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Visiting Info
Opening Hours:

Sunday to Thursday: ‬09:00-17:00

Fridays and Holiday eves: ‬09:00-14:00

Yad Vashem is closed on Saturdays and all Jewish Holidays.

Entrance to the Holocaust History Museum is not permitted for children under the age of 10. Babies in strollers or carriers will not be permitted to enter.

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Official Memorial Events Marking 70 Years since the Murders at Babi Yar

Breakthrough in Access to Archives in the Former Soviet Union

03 October 2011

On Thursday, October 6, 2011 at 15:30 the official memorial event marking 70 years since the murder of the Jews in Ukraine, including the massacres at Babi Yar and adjacent areas, will be held at Yad Vashem. The wreath-laying ceremony will take place in partnership with the Association of Ukrainian Immigrants in Israel, in the Hall of Remembrance with the participation of Minister of Public Affairs and the Diaspora Yuli Edelstein, Ukrainian Minister of Culture Mykhailo Kulynyak, Chairman of the Yad Vashem Council Rabbi Israel Meir Lau, Chairman of the Yad Vashem Directorate Avner Shalev, Chairman of the Association of Ukrainian Immigrants in Israel David Levin and Holocaust survivors. 70 years ago this week, 33,771 Jews were murdered in Babi Yar, near Kiev. As the German army advanced eastward in the fall of 1941, similar mass murders of Jews took place throughout the region during this period. Michael Sidko, who was a child during the Babi Yar massacre and survived, will rekindle the eternal flame. The event is open to the press. RSVP: 02 644 3410 or media.relations@yadvashem.org.il.

Later Thursday evening a special memorial concert “Requiem for Babi Yar” will take place in the Jerusalem Theater in the presence of President Shimon Peres, Ministers Kulynyak and Edelstein, Rabbi Lau, Avner Shalev, David Levin, hundreds of Holocaust survivors and guests from the Ukraine. The concert will be performed by the Jerusalem Symphony Orchestra - IBA, and the Dumka choir, under the baton of Vladimir Sirenko from Kiev.

Tomorrow, Tuesday October 4, 2011, the first ever educators’ seminar for Ukrainian graduates of Yad Vashem’s International School for Holocaust Studies seminars will take place in Kiev. The one-day event will focus on the Holocaust in the Ukrainian collective memory. Some 100 educators are expected to participate. In addition, memorial ceremonies are taking place in Kiev today and tomorrow.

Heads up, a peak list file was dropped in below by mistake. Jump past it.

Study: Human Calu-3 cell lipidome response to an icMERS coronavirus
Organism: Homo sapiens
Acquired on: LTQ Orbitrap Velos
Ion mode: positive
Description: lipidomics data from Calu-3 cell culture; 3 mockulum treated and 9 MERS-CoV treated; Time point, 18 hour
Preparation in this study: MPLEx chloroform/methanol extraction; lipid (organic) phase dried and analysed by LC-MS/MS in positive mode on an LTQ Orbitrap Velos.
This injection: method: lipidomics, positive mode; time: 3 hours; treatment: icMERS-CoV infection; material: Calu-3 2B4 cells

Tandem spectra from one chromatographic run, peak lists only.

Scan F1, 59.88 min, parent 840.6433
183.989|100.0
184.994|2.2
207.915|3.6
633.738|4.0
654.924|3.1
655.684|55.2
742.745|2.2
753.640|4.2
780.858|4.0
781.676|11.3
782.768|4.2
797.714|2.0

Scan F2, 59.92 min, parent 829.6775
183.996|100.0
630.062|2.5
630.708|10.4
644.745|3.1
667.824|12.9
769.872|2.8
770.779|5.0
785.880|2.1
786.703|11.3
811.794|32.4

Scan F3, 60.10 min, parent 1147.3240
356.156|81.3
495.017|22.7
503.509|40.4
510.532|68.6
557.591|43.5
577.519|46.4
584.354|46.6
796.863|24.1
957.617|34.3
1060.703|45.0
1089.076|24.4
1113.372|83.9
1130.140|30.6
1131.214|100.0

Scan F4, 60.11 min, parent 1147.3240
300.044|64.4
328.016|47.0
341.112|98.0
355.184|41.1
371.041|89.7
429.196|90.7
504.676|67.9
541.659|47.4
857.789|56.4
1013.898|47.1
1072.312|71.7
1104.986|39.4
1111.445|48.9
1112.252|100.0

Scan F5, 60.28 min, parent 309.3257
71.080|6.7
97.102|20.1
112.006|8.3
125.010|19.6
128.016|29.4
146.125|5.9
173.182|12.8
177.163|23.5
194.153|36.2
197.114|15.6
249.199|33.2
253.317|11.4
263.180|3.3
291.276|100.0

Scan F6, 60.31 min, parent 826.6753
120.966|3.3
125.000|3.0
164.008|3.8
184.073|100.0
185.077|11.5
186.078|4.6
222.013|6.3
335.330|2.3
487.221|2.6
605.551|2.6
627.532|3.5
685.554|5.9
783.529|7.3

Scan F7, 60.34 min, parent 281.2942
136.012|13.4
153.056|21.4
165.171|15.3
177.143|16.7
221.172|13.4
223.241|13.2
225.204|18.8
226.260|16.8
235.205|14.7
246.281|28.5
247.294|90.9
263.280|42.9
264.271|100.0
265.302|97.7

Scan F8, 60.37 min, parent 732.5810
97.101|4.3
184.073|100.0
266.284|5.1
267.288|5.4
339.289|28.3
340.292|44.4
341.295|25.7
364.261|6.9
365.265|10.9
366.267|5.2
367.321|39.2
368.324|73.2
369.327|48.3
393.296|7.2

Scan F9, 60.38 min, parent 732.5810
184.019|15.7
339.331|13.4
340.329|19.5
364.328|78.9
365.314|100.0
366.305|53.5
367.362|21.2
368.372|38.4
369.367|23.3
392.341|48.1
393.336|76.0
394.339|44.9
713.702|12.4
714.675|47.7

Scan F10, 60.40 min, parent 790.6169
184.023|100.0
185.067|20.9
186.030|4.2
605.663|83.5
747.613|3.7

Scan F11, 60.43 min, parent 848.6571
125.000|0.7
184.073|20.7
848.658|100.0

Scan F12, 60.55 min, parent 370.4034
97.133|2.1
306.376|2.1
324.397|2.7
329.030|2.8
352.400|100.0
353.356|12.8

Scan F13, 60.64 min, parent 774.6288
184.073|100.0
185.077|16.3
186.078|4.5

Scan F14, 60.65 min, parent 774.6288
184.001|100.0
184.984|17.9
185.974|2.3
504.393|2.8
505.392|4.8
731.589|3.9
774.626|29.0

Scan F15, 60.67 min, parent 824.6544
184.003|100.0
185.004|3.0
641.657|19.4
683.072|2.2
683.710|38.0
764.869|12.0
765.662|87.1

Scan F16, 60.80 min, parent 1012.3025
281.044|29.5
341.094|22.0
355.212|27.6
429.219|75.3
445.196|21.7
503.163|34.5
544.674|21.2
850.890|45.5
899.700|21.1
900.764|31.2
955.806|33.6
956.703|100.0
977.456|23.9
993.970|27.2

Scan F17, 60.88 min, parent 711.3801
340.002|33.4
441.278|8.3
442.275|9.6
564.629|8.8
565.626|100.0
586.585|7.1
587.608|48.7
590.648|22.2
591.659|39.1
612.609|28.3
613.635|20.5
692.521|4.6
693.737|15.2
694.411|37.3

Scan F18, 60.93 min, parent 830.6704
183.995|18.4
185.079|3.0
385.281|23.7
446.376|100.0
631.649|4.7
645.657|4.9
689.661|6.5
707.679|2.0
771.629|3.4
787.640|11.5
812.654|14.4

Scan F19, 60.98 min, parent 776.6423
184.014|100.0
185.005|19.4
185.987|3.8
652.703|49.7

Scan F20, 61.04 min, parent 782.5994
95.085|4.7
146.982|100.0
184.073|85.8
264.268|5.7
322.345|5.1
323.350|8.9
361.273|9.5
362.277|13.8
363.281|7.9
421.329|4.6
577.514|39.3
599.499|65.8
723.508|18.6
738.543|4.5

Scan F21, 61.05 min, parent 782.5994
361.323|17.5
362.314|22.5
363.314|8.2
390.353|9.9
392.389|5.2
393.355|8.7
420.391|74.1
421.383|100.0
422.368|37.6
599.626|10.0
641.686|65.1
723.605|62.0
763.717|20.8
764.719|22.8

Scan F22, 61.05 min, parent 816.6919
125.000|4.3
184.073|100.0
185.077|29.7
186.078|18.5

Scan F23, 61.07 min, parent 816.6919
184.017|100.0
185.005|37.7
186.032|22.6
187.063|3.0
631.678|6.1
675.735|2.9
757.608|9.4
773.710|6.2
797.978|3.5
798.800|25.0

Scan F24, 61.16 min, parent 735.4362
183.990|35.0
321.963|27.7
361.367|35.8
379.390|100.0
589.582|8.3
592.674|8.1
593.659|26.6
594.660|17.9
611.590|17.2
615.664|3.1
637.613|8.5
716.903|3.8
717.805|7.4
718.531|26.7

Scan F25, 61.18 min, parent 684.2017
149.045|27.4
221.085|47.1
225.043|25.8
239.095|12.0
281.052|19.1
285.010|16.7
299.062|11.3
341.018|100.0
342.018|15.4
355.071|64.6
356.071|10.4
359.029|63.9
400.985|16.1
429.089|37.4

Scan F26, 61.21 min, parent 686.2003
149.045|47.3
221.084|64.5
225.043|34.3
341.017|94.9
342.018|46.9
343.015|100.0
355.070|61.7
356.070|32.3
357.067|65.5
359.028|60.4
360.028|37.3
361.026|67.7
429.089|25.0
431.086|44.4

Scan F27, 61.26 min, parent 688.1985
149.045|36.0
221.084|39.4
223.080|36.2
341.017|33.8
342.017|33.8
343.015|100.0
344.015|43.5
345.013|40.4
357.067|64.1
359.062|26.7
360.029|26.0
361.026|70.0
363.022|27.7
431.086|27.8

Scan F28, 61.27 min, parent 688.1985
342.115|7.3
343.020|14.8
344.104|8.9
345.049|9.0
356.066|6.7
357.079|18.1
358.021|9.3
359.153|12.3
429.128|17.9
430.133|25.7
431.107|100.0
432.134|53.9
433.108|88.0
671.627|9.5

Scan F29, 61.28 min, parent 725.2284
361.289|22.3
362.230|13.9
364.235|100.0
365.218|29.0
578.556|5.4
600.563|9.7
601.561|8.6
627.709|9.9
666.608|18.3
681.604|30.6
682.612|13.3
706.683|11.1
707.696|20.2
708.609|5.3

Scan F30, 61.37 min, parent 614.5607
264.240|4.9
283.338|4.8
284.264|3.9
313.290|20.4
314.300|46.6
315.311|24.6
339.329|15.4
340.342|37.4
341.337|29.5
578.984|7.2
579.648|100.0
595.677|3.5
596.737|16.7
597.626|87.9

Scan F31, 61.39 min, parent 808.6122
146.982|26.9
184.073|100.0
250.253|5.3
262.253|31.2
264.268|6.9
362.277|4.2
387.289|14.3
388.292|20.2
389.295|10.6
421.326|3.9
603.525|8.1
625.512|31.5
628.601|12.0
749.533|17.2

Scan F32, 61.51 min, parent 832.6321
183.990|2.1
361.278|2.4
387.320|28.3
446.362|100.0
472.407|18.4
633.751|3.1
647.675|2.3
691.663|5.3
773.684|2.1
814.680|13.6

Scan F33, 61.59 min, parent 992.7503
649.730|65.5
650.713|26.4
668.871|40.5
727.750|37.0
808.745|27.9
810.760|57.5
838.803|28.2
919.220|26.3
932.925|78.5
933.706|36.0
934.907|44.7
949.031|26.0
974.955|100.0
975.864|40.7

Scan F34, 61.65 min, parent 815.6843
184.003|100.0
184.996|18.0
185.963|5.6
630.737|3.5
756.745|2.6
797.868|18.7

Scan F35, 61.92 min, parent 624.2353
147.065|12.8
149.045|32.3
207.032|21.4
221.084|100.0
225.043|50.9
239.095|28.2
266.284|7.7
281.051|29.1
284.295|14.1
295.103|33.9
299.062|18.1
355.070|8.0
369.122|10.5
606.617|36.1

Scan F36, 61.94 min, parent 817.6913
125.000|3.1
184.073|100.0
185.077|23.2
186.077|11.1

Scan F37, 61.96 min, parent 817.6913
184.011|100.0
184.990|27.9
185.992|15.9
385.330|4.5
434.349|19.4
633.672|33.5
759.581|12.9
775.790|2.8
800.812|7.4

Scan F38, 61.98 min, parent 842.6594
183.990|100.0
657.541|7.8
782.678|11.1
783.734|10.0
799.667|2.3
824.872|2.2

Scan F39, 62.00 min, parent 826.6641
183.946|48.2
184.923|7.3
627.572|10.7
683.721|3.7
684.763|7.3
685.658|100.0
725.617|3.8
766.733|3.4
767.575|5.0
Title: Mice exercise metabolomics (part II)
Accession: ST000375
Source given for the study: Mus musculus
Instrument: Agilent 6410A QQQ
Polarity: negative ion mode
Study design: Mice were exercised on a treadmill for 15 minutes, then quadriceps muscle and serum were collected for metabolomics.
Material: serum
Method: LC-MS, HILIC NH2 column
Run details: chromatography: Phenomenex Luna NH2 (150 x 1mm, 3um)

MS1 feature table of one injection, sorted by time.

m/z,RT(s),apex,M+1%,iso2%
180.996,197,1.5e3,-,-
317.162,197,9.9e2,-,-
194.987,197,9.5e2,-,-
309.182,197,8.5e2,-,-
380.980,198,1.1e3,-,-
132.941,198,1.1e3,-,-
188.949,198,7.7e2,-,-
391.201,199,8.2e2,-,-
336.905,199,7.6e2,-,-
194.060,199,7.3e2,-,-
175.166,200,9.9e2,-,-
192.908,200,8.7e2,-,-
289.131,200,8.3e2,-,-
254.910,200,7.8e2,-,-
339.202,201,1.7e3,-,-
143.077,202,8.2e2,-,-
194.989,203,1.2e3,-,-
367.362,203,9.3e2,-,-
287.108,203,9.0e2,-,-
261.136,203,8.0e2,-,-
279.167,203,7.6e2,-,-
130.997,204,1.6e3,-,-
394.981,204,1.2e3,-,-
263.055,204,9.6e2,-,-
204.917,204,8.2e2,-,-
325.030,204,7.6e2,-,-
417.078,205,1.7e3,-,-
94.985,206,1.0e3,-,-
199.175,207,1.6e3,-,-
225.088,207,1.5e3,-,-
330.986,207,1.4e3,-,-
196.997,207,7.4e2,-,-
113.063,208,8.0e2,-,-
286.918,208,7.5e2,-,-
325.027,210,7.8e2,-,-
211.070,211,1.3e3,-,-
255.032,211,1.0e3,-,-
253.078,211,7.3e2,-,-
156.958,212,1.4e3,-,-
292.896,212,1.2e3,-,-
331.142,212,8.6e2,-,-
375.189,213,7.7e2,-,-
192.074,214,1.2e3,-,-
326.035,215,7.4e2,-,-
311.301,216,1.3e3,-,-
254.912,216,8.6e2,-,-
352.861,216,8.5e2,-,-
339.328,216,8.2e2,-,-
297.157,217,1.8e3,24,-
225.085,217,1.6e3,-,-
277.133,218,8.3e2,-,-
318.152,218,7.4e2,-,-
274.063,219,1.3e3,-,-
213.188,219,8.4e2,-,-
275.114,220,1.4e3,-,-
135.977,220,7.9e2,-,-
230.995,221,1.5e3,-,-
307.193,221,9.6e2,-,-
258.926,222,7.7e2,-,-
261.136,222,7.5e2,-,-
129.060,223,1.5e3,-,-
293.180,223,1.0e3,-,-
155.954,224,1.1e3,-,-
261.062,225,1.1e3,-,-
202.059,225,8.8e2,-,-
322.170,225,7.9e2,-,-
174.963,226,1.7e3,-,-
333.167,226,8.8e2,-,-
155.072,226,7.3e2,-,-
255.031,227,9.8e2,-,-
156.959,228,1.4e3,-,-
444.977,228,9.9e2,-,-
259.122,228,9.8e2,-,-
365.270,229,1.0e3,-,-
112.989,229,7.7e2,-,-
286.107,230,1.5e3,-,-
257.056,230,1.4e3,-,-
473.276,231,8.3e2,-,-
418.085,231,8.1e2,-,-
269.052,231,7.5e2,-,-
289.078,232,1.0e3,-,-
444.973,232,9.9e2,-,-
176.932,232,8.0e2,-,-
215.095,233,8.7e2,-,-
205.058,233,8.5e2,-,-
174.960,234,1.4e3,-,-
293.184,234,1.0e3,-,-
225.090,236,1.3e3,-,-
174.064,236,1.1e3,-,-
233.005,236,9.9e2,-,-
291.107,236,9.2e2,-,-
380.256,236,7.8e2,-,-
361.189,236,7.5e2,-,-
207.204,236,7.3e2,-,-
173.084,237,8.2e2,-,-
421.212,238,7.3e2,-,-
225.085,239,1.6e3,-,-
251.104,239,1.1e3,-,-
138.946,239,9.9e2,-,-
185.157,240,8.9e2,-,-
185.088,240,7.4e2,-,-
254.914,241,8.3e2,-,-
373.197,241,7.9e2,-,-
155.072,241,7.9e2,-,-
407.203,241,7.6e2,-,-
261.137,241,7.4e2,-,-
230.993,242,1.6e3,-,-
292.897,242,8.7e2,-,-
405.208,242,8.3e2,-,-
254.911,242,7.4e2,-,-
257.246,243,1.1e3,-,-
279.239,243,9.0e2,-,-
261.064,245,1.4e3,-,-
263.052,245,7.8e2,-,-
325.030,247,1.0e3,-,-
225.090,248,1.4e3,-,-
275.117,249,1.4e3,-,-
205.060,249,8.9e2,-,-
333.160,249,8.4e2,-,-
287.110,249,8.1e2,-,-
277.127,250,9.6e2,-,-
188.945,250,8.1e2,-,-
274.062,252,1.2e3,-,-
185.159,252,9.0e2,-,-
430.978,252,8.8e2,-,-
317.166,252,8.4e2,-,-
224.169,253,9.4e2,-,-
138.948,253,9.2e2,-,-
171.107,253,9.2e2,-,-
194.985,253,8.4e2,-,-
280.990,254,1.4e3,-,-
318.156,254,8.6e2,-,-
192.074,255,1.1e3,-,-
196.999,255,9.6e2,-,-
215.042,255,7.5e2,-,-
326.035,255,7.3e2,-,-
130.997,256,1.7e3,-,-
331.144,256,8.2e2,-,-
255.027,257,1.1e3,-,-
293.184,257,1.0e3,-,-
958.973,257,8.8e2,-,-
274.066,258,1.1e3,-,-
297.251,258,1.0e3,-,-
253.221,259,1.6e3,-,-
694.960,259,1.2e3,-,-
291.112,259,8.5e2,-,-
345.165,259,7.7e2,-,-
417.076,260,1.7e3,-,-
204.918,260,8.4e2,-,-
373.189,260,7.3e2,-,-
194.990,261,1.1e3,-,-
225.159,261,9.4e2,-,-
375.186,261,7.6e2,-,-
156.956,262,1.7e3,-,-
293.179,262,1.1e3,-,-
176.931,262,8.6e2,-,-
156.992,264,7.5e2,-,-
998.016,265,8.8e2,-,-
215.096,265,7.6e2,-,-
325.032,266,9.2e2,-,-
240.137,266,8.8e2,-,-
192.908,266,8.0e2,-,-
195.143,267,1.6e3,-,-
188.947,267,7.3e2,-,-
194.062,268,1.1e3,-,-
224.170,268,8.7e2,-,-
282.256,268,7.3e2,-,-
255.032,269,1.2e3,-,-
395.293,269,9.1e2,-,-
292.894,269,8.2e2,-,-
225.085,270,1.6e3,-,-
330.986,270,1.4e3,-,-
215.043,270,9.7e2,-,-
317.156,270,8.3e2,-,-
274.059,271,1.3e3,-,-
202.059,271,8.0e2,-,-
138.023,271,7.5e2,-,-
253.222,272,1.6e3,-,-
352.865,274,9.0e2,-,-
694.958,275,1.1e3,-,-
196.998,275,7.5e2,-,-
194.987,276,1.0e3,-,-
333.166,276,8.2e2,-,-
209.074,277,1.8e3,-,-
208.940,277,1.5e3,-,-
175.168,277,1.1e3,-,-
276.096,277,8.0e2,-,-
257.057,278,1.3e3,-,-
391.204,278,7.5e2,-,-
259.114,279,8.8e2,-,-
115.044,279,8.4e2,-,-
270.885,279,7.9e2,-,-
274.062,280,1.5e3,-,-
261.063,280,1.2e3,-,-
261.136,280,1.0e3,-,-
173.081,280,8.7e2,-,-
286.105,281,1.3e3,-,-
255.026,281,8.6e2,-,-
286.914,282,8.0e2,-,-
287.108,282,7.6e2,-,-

Breakthrough in Access to Archives in Lithuania, Ukraine and Belarus:

Recently Yad Vashem signed a breakthrough agreement with the national archives of Lithuania, and will soon sign new agreements with the national archives in Ukraine and Belarus. Under the agreements, Yad Vashem will copy numerous documents related to the Holocaust period located in the state archives of Lithuania, Ukraine and Belarus. A similar agreement was signed earlier this year with the Ukrainian SBU (secret service) archives. Bringing copies of these archives to Yad Vashem will make them available to researchers in Israel and around the world. The project to copy the archival documentation in the former Soviet Union is made possible thanks to the Genesis Philanthropy Group and the European Jewish Fund.

“This is a significant achievement,” said Yad Vashem Chairman Avner Shalev. “In many cases the documentation of the murder of the Jews in these areas is actually found in the municipal bureaucratic correspondence, ranging from that of the local villages to the state level. Acquiring this material will help enhance research into the Holocaust in the areas of the FSU, as well as assist the recovery of names of Jews murdered in these areas.”

The archives contain official documentation of the occupying Nazi regime, as well as that of the local authorities, which sheds light on the Holocaust period, in particular the critical years of 1941-43. Among the material in the archives is interesting documentation from the village, city and regional administrations, from which it is possible to get details about the daily life of the Jews before and after ghettos were established. Documents such as official requests from the local authorities to the Germans regarding Jewish artisans in the ghetto, or a city ordinance forbidding the confiscation of Jewish property by theft, but requiring it to be brought in an orderly fashion to the city warehouses are among the archival materials. Among the documents, are many lists of Jews’ names, including lists of victims, forced laborers, residents of particular towns, Jewish partisans and more.